While it is common to say when someone succumbs to illness that they lost their battle with that illness, I will venture to say that my Opa won a convincing and decisive victory over his illness. Whenever his illness would render a task too difficult, my Opa would never give up. When it became increasingly difficult to drive, he drove anyway. Then, it became absolutely impossible to drive to davening in the morning. So he walked. When it became impossible to get to davening without an hour's preparation that still did not stop him. His strength and determination was certainly a lesson to us all.


In parshas Kedoshim, we are taught for the first time that we must go out of our way to show love towards a convert. The pasuk says (19:34) regarding the convert "ve'ahavta lo kamocha," you shall love him as yourself. The authorities on the specification of each of the 613 mitzvos, such as Sefer HaChinuch and Rambam, do count this as a mitzvah unto itself. However, their source is not from Kedoshim. Rather, this mitzvah is not discussed until this week's parsha where it is said (10:18) "ve'ahavtem es hageir," and you shall love the convert. Asks R' Kulefsky, zt"l, why is the source for this mitzvah not its first mention in the Torah?


In Kedoshim, we also find the famous commandment to "love thy neighbour as thyself." The Torah's wording (Vayikra 19:18) is "ve'ahavta lerei'acha kamocha." The prefix "le" usually means toward. With regard to the love of HaShem, it is written (Devarim 6:5) "ve'ahavta es HaShem Elokecha." Accordingly, one would have expected the Torah to write "ve'ahavta es rei'acha kamocha." However, this pasuk uses a deliberately alternative wording. Our love of HaShem is expected to be absolute. Indeed, we are commanded to devote all our heart, soul and possessions toward that cause. But the Torah realizes that we cannot be expected to show such unequivocal love toward each and every one of our fellow Jews. Thus, the commandment to love your neighbour is not worded to imply that you must love him as yourself. Rather, we are simply commanded to act towards him in a manner that we would expect from others. As Hillel explained it simply to a convert, ironically, in the gemara (Shabbos 31a), that which you would not want done to yourself, do not do to others.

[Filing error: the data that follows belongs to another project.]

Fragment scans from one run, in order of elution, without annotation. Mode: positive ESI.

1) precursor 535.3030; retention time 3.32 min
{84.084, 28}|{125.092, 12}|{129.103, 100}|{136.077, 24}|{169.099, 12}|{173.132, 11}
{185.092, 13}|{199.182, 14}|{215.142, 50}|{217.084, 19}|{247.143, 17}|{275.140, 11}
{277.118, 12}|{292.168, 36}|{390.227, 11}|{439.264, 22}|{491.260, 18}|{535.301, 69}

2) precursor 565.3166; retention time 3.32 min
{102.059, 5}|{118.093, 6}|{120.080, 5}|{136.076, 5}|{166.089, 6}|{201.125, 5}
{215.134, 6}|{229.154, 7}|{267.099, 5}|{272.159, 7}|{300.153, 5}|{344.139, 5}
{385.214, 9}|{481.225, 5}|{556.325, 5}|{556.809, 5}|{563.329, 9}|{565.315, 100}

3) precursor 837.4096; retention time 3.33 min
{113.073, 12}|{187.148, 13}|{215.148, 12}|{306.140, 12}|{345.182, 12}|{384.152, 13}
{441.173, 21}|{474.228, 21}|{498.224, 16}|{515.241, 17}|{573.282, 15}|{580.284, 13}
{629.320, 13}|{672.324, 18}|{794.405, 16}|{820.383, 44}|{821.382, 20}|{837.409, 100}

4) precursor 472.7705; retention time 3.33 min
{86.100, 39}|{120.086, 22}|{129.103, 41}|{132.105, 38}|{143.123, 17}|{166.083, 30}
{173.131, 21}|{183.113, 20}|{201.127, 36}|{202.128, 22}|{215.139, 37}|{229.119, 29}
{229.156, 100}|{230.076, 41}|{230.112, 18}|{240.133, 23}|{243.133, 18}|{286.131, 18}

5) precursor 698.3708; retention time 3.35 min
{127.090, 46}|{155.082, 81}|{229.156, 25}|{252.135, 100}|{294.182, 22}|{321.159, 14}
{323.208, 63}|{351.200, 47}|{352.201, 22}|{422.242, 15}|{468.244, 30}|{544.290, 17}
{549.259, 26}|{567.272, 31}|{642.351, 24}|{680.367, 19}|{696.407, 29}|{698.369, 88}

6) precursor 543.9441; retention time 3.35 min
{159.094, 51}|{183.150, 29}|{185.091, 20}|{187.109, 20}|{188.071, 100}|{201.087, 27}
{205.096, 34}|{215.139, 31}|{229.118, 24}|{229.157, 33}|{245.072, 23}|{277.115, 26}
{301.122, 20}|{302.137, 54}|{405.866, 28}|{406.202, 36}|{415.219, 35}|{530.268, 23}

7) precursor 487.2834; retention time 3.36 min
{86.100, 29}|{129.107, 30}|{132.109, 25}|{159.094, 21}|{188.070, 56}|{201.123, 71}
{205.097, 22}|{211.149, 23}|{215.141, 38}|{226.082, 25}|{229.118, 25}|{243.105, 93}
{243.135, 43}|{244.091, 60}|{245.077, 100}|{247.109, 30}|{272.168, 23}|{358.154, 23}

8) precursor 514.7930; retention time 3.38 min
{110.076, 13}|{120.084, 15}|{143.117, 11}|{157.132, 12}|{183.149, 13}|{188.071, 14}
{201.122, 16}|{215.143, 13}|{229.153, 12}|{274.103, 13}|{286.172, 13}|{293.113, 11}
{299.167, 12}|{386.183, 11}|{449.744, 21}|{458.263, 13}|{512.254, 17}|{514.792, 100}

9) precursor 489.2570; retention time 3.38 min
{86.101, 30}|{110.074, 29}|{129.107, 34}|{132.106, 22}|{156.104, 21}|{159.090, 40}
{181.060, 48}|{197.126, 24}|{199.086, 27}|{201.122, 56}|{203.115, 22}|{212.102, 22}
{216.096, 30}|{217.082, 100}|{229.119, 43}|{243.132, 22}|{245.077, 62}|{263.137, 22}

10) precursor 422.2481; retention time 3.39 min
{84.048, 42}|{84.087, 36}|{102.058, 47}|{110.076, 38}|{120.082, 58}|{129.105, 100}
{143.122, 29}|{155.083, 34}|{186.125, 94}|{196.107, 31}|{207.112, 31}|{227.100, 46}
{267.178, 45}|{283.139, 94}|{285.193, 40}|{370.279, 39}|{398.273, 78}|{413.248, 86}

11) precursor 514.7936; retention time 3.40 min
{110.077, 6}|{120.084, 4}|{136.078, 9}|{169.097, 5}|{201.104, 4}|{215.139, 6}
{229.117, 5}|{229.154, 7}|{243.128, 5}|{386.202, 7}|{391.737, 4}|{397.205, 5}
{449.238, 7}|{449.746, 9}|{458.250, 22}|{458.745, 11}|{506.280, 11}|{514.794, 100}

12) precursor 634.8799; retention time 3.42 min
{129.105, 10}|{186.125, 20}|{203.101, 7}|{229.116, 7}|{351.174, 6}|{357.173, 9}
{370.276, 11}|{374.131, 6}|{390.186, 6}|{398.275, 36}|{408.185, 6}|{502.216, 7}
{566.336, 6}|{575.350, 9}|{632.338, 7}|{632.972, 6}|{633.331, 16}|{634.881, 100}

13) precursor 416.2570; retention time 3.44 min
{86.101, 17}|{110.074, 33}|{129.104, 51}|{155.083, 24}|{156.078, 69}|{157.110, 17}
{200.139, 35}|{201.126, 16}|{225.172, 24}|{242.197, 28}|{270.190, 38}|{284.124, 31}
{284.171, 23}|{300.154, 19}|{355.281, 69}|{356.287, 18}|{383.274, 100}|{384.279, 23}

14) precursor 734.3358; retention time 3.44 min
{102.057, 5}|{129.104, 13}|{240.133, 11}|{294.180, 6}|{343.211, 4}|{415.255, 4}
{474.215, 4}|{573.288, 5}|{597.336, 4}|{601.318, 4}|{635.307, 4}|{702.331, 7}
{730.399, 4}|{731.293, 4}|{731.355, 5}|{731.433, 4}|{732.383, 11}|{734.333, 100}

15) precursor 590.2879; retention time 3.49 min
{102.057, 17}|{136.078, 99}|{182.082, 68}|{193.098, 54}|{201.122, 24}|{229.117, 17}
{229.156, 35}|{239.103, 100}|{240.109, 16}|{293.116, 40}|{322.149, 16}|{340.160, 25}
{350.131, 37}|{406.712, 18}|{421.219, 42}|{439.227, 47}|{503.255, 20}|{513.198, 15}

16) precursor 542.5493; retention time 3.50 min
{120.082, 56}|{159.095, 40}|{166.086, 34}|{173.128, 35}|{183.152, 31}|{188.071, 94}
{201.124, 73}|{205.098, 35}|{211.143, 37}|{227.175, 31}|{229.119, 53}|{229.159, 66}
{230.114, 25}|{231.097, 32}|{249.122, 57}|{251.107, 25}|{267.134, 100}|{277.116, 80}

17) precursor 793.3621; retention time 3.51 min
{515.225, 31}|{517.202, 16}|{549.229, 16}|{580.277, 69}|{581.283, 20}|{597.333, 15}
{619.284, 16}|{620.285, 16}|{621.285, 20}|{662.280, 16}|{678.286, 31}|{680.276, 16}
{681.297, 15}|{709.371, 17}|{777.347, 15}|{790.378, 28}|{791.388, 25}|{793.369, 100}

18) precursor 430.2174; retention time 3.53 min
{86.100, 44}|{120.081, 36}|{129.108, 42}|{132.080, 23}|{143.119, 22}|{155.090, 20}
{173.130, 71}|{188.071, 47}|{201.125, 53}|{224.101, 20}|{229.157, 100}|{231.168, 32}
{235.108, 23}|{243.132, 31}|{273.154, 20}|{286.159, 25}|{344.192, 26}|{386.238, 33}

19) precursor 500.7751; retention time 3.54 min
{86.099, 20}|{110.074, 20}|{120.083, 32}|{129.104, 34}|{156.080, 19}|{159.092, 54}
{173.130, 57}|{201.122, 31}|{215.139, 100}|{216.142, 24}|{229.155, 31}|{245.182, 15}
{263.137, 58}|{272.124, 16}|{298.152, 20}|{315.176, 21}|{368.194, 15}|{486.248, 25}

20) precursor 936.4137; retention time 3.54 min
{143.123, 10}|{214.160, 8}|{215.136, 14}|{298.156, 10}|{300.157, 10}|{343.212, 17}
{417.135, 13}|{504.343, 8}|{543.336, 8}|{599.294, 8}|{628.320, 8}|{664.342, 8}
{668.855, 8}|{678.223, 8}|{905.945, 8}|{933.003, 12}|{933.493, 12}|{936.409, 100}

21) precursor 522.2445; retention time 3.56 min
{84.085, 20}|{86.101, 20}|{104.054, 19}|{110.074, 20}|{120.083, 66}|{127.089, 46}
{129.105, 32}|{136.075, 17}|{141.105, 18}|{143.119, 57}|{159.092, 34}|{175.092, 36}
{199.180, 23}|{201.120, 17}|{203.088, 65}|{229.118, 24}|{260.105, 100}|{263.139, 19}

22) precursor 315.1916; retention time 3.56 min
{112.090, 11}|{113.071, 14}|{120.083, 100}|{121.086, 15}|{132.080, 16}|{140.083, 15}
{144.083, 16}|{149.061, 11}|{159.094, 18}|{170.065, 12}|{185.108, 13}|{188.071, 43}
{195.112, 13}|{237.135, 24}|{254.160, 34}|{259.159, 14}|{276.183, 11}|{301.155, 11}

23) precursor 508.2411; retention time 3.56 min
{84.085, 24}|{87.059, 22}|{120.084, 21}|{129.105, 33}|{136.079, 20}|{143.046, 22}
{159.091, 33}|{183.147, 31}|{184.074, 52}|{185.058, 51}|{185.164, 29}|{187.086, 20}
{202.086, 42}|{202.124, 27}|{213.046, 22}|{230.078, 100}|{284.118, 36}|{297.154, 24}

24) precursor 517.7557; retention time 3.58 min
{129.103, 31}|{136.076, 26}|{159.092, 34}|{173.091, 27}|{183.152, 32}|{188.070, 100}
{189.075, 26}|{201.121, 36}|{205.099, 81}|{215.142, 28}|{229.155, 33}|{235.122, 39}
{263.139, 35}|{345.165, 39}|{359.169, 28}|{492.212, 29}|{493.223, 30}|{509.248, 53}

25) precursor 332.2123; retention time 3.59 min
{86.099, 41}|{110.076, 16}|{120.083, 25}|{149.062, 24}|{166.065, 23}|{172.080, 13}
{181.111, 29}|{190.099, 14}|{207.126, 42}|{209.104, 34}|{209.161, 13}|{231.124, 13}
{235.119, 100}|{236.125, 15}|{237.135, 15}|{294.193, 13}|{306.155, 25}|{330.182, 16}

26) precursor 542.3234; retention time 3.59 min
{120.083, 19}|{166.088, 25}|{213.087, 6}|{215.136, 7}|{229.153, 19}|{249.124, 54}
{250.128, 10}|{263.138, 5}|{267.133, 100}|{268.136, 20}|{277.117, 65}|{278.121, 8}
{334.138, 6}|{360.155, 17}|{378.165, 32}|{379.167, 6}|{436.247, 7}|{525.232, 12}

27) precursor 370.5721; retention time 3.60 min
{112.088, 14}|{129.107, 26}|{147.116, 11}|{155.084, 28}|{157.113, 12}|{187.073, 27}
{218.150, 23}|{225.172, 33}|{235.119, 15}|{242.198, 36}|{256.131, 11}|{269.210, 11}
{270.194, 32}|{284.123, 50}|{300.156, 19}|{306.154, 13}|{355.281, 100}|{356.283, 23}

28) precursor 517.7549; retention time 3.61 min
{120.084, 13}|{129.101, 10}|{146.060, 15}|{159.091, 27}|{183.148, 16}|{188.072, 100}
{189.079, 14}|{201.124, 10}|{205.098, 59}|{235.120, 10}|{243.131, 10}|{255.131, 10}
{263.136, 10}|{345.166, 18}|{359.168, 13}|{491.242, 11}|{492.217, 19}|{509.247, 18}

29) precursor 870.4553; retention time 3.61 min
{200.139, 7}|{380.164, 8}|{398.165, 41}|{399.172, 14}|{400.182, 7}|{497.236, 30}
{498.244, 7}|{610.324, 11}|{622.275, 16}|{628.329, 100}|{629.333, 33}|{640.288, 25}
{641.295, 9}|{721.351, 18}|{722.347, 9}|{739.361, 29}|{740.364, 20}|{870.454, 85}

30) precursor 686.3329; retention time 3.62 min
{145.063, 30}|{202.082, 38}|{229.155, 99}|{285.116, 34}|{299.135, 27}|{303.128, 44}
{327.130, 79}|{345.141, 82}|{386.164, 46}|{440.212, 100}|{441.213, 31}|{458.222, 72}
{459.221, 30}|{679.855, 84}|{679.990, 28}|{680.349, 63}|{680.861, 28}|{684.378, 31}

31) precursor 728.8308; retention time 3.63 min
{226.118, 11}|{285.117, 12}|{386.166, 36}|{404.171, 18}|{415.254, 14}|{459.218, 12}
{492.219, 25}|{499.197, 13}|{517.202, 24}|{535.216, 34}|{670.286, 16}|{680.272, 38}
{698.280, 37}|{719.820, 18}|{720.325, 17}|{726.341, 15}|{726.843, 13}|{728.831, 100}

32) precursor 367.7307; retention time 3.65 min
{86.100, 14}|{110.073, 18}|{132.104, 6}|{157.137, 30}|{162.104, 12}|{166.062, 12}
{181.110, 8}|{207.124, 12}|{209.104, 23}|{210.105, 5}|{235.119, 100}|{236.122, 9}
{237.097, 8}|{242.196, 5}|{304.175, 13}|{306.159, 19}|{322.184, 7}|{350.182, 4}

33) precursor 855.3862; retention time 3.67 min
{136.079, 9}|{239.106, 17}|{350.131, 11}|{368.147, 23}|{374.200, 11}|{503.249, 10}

This, suggests R' Kulefsky, is the key to our original quandary. The pasuk in Kedoshim merely commands us "ve'ahavta lo." The command is in the same form as our requirement to love every Jew and thus, does not single the convert out in any way. However, the pasuk in Eikev  says "veahavtem es hageir." The use of the word es teaches us that we are required to show a special love towards converts, over and above that which we show towards every other Jew. This is what compelled the Sefer HaChinuch to derive this mitzvah from parshas Eikev, rather than parshas Kedoshim.

Indeed, my Opa showed a love for everyone (geirim included,) perhaps over and above what is expected in "ve'ahavta le'reiacha kamocha." In particular, his special love for his children and grandchildren is something we will always cherish and sorely miss. 

Yehi zichro baruch.

Have a good Shabbos and may we hear only of besuros tovos.

Eliezer Bulka

Shtikle Blog Weekly Roundup:
Astro Torah: Superhuman Sight (by R' Ari Storch)